Marched with the division across the South Side Railroad next day and camped near Namozine Creek. The following day, April 3, marched in rear of the division, the Second and Third Brigades being engaged all day in a running fight with the enemy. From Namozine Church I sent forward to the support of the Third Brigade the Third New Jersey and the Second New York Cavalry, by order of General Custer. These regiments were engaged near Sweat House Creek at the last stand made by them during the day, and sustained the following casualties, viz: 4 enlisted men killed, 3 officers and 21 enlisted men wounded. I reached the point where the command was engaged with the remaining regiments of the brigade just as the enemy were pressing one regiment, already engaged, back with considerable vigor. I formed line to cover their falling back, but did not become engaged, the enemy not seeming inclined to advance any farther. Made a reconnaissance toward Deep Creek bridge to ascertain the whereabouts of the enemy after dark, but received orders to return to camp after having advanced about three miles. Marched with the division to Jetersville on the night of 4th of April, reaching it about 7 a.m. on the 5th, crossed Danville railroad and formed line with the division on left of infantry, and about 3 p.m. moved to the right and encamped.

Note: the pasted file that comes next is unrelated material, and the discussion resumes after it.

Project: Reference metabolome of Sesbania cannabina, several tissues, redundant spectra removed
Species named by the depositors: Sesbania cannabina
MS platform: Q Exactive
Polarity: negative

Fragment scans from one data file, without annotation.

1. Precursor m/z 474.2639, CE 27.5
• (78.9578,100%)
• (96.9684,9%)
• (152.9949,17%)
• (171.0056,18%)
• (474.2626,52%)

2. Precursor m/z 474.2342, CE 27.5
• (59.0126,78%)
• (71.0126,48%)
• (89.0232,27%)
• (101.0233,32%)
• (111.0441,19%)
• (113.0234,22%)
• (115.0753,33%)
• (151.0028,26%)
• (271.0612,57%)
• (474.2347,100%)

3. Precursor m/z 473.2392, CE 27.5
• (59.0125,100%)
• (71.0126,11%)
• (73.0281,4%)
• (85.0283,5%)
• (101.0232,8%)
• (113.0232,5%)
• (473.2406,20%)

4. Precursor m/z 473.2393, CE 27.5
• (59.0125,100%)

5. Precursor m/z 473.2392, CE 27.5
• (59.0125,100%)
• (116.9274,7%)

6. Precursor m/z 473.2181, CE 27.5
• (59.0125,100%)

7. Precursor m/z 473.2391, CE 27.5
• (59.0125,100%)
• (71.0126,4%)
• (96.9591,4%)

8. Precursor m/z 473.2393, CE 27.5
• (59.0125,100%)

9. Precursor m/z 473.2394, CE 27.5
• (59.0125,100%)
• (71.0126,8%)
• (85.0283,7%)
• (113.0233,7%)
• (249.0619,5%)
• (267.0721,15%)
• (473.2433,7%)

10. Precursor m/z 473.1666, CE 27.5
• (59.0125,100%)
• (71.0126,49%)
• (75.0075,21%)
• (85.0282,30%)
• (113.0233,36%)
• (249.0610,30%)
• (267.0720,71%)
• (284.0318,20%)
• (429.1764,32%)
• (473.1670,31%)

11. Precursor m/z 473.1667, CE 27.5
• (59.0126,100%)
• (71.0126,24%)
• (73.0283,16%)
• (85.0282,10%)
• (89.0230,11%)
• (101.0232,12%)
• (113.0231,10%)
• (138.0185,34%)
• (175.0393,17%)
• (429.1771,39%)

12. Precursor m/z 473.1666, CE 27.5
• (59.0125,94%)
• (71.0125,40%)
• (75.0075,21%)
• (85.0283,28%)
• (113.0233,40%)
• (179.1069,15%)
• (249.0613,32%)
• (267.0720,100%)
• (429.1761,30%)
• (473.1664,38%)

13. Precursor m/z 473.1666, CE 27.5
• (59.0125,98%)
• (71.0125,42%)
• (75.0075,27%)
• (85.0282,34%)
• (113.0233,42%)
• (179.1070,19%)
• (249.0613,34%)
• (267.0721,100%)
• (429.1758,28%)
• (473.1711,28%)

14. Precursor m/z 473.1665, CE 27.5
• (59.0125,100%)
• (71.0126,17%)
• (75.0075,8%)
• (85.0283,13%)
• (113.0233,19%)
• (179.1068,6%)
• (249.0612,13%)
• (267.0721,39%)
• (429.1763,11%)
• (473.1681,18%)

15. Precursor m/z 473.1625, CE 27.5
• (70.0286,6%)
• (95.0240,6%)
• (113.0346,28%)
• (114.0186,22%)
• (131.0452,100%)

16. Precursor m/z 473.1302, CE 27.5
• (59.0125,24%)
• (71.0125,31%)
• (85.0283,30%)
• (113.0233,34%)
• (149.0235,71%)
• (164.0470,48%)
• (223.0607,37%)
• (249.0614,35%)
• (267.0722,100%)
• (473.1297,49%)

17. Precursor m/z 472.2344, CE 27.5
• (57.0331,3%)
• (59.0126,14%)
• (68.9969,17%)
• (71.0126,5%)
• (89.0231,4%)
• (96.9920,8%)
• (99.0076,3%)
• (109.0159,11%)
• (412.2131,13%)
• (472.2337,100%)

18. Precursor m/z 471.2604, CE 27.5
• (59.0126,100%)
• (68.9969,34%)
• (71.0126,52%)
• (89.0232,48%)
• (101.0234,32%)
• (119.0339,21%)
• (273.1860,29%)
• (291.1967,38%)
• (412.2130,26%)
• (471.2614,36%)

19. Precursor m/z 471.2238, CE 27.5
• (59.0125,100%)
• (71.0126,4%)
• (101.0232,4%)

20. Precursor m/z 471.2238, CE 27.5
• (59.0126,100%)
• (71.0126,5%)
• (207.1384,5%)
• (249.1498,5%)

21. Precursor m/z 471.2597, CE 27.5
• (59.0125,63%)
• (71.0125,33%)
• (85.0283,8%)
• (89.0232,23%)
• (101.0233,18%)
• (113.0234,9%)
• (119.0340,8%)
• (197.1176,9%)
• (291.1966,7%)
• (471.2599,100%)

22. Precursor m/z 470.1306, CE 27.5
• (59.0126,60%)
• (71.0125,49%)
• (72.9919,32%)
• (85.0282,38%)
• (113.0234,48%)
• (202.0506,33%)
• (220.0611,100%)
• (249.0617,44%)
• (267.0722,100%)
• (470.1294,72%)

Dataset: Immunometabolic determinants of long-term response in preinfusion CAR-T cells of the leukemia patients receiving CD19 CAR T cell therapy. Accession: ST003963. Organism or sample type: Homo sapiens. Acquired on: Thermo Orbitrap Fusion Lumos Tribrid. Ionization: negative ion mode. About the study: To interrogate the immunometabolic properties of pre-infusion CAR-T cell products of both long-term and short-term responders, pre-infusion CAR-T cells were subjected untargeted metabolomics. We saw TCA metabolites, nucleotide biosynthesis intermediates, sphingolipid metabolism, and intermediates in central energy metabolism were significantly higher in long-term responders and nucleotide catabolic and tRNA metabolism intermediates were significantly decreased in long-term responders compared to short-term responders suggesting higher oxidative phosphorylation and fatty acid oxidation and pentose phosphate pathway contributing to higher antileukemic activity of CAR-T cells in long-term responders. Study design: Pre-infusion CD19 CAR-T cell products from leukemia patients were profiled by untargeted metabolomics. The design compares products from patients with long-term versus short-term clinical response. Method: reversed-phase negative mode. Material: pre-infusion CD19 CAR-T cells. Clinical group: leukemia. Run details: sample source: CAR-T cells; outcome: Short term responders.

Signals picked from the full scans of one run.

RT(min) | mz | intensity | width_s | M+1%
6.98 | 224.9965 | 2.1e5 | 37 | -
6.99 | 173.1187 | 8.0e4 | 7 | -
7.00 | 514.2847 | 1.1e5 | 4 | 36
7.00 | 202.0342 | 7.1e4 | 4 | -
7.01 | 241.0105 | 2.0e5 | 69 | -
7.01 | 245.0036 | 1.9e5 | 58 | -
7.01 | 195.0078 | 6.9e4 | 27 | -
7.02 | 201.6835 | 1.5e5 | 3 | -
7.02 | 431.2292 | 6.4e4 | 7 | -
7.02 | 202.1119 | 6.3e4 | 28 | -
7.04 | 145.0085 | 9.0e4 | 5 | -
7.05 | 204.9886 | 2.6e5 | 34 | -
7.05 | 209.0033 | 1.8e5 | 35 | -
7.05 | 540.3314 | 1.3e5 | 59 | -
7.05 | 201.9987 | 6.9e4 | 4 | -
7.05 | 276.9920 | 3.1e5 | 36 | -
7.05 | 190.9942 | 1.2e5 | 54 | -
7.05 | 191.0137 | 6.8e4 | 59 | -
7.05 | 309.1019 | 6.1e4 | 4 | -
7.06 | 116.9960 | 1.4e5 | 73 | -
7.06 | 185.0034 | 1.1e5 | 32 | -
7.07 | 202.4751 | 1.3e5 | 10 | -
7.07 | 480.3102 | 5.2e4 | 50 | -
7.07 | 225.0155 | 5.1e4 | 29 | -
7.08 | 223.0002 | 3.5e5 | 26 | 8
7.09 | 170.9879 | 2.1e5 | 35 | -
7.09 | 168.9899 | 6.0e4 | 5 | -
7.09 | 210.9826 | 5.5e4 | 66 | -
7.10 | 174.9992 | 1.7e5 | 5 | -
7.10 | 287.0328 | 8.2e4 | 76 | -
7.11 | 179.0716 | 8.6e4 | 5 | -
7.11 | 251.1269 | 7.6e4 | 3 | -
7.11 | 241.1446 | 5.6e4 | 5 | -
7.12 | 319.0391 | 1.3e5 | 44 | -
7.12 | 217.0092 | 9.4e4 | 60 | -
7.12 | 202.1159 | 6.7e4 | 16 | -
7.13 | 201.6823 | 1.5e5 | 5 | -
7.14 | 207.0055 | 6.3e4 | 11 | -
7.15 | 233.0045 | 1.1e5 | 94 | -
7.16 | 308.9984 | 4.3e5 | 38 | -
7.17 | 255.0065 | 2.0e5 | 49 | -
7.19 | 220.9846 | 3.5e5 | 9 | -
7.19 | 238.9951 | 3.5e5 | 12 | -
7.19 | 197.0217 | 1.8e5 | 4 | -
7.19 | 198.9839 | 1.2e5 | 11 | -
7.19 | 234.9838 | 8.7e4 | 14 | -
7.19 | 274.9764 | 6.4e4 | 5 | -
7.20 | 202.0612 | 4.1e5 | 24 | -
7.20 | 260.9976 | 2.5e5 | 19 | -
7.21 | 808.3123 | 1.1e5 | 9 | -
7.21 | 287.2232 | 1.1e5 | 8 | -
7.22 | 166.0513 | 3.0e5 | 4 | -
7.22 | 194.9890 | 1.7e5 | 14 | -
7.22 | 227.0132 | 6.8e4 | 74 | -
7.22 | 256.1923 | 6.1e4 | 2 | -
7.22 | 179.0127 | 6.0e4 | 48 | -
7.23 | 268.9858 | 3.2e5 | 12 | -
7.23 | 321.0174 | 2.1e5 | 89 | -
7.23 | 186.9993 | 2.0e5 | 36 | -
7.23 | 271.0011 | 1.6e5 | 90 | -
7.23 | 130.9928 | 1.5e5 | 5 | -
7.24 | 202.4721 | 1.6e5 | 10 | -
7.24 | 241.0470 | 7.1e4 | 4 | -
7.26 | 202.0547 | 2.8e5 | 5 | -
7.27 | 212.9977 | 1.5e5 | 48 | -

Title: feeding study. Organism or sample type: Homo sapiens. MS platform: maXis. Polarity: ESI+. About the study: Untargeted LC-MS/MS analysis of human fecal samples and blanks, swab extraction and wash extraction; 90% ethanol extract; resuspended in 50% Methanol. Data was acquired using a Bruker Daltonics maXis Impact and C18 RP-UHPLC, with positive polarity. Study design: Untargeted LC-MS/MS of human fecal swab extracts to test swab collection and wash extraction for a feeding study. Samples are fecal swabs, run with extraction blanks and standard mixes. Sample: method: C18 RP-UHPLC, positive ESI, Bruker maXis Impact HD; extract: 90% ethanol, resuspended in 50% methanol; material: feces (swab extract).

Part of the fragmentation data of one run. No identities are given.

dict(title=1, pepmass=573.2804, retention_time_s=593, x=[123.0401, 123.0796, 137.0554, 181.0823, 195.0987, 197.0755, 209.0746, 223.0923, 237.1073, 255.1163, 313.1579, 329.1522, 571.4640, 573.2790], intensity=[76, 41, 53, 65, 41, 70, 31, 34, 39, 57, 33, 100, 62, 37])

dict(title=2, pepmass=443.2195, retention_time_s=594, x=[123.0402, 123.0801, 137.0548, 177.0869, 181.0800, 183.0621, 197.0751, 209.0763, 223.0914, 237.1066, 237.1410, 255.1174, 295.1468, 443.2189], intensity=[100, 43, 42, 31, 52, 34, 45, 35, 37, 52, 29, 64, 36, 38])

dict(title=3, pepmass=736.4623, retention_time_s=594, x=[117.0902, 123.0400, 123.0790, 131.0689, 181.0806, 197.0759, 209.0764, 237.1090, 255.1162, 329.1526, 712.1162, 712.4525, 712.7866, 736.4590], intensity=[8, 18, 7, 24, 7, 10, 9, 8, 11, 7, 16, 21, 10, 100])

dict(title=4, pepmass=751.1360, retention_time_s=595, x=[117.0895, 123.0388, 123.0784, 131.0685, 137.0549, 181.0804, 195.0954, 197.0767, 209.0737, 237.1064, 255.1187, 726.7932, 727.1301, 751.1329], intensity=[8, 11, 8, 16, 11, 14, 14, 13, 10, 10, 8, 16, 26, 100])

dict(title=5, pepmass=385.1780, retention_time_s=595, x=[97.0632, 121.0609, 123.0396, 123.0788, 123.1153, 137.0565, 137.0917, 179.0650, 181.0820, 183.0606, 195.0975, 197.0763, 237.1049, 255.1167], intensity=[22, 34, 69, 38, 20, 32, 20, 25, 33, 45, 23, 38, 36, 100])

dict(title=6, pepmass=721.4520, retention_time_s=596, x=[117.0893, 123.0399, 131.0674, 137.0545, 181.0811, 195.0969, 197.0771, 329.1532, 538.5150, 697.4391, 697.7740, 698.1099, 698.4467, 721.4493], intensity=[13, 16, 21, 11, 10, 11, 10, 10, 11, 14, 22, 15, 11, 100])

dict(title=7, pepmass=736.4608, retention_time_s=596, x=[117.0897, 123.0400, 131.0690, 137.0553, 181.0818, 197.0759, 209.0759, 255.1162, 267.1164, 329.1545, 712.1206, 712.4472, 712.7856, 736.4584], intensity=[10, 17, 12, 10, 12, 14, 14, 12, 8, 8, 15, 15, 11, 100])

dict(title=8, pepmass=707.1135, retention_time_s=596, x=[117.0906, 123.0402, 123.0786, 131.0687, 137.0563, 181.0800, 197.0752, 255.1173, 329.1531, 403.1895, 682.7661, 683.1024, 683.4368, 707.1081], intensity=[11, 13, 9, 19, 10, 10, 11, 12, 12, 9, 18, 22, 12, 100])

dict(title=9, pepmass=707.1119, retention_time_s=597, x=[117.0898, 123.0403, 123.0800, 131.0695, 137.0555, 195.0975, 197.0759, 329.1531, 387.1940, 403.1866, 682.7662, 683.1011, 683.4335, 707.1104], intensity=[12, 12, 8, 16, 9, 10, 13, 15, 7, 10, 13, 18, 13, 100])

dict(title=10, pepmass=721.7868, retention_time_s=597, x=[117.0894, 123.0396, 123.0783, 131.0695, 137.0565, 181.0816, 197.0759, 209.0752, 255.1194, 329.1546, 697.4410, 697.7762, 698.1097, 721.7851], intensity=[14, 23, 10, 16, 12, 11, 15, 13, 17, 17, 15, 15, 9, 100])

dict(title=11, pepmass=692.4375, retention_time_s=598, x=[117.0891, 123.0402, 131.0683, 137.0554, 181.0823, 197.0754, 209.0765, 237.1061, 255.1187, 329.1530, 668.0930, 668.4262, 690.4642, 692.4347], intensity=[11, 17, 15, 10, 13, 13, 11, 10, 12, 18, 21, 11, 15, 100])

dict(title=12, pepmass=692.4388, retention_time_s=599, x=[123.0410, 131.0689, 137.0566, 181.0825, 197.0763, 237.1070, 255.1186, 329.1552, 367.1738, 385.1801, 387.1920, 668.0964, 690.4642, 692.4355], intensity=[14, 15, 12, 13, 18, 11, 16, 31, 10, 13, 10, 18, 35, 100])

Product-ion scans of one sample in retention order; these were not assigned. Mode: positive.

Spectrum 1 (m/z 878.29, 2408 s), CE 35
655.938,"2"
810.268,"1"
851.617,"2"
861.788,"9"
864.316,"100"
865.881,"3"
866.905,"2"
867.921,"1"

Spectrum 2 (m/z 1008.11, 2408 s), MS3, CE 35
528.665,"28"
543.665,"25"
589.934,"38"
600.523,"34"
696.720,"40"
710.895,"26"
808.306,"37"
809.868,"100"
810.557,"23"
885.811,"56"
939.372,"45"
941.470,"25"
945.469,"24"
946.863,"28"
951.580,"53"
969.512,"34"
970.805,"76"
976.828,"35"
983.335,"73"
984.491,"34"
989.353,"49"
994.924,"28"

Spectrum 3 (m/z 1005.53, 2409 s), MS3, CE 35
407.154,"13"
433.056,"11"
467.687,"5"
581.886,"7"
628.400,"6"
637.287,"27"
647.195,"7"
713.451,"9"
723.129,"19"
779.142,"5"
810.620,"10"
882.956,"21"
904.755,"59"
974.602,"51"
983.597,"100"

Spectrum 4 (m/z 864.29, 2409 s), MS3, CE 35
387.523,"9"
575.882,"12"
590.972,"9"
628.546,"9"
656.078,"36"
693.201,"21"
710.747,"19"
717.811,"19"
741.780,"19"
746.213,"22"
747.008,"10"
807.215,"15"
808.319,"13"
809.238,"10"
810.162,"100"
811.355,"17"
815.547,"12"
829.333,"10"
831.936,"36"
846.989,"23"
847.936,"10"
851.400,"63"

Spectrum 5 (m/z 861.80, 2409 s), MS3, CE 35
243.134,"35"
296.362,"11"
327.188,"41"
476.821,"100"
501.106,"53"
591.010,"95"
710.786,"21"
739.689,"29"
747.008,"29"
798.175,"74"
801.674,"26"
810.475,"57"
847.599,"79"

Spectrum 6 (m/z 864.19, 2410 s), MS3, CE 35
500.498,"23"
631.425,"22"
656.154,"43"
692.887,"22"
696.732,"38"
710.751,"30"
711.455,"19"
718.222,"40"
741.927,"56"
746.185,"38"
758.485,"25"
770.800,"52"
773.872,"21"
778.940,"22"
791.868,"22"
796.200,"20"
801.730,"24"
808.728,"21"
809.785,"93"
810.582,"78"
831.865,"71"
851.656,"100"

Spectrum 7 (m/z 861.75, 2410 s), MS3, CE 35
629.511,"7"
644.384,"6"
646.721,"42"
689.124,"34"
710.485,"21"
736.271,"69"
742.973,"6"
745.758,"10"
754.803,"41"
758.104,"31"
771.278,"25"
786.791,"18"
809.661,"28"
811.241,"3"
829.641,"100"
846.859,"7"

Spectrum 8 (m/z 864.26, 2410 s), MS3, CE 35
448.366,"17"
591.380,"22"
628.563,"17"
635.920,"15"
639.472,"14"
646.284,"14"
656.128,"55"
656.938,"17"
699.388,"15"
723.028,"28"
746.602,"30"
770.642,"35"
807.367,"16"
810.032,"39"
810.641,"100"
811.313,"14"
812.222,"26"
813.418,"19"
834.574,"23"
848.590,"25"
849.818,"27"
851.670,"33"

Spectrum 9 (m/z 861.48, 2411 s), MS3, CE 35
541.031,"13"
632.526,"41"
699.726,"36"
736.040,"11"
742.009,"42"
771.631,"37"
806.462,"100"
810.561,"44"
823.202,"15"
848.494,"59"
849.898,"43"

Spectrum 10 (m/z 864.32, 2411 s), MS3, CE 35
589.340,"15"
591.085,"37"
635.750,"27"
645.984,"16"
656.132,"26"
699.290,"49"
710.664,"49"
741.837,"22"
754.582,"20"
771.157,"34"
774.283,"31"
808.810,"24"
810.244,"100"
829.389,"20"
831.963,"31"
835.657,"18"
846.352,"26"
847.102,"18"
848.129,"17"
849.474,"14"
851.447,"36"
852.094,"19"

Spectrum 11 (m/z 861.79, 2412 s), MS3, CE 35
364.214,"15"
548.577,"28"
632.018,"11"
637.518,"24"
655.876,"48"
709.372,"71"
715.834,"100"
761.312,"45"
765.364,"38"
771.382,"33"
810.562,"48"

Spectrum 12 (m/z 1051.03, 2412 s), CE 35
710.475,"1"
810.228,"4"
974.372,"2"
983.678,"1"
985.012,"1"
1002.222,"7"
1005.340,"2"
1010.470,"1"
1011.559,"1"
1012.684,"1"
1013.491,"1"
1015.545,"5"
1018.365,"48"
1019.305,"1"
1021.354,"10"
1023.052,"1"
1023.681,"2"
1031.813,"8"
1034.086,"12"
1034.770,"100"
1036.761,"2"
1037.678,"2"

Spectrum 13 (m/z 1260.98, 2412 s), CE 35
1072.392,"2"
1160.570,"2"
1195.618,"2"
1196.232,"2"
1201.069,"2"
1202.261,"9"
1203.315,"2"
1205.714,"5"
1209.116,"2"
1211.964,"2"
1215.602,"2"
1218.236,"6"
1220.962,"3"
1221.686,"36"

Broke camp at 6 a.m. on April 6, and marching in advance of the division to Harper’s farm, on Sailor’s Creek, charged the enemy’s wagon train with the entire brigade, encountering only a line of skirmishers, all of which was captured, together with about 300 wagons, about 800 mules and horses, and 10 pieces of artillery. The wagons were destroyed or rendered unserviceable subsequently, when the enemy in strong force under General Ewell advanced to relieve their train, my command participating in the affair which resulted in the capture of General Ewell and his command. The following are the captures made by my brigade during the day, viz: 190 commissioned officers (including Generals Kershaw, Du Bose, and Hunter [Hunton], 1,834 enlisted men, 11 battle-flags, 10 pieces of artillery, 2 caissons, 1 limber, and 800 mules and horses; about 300 wagons were captured and destroyed or rendered unserviceable.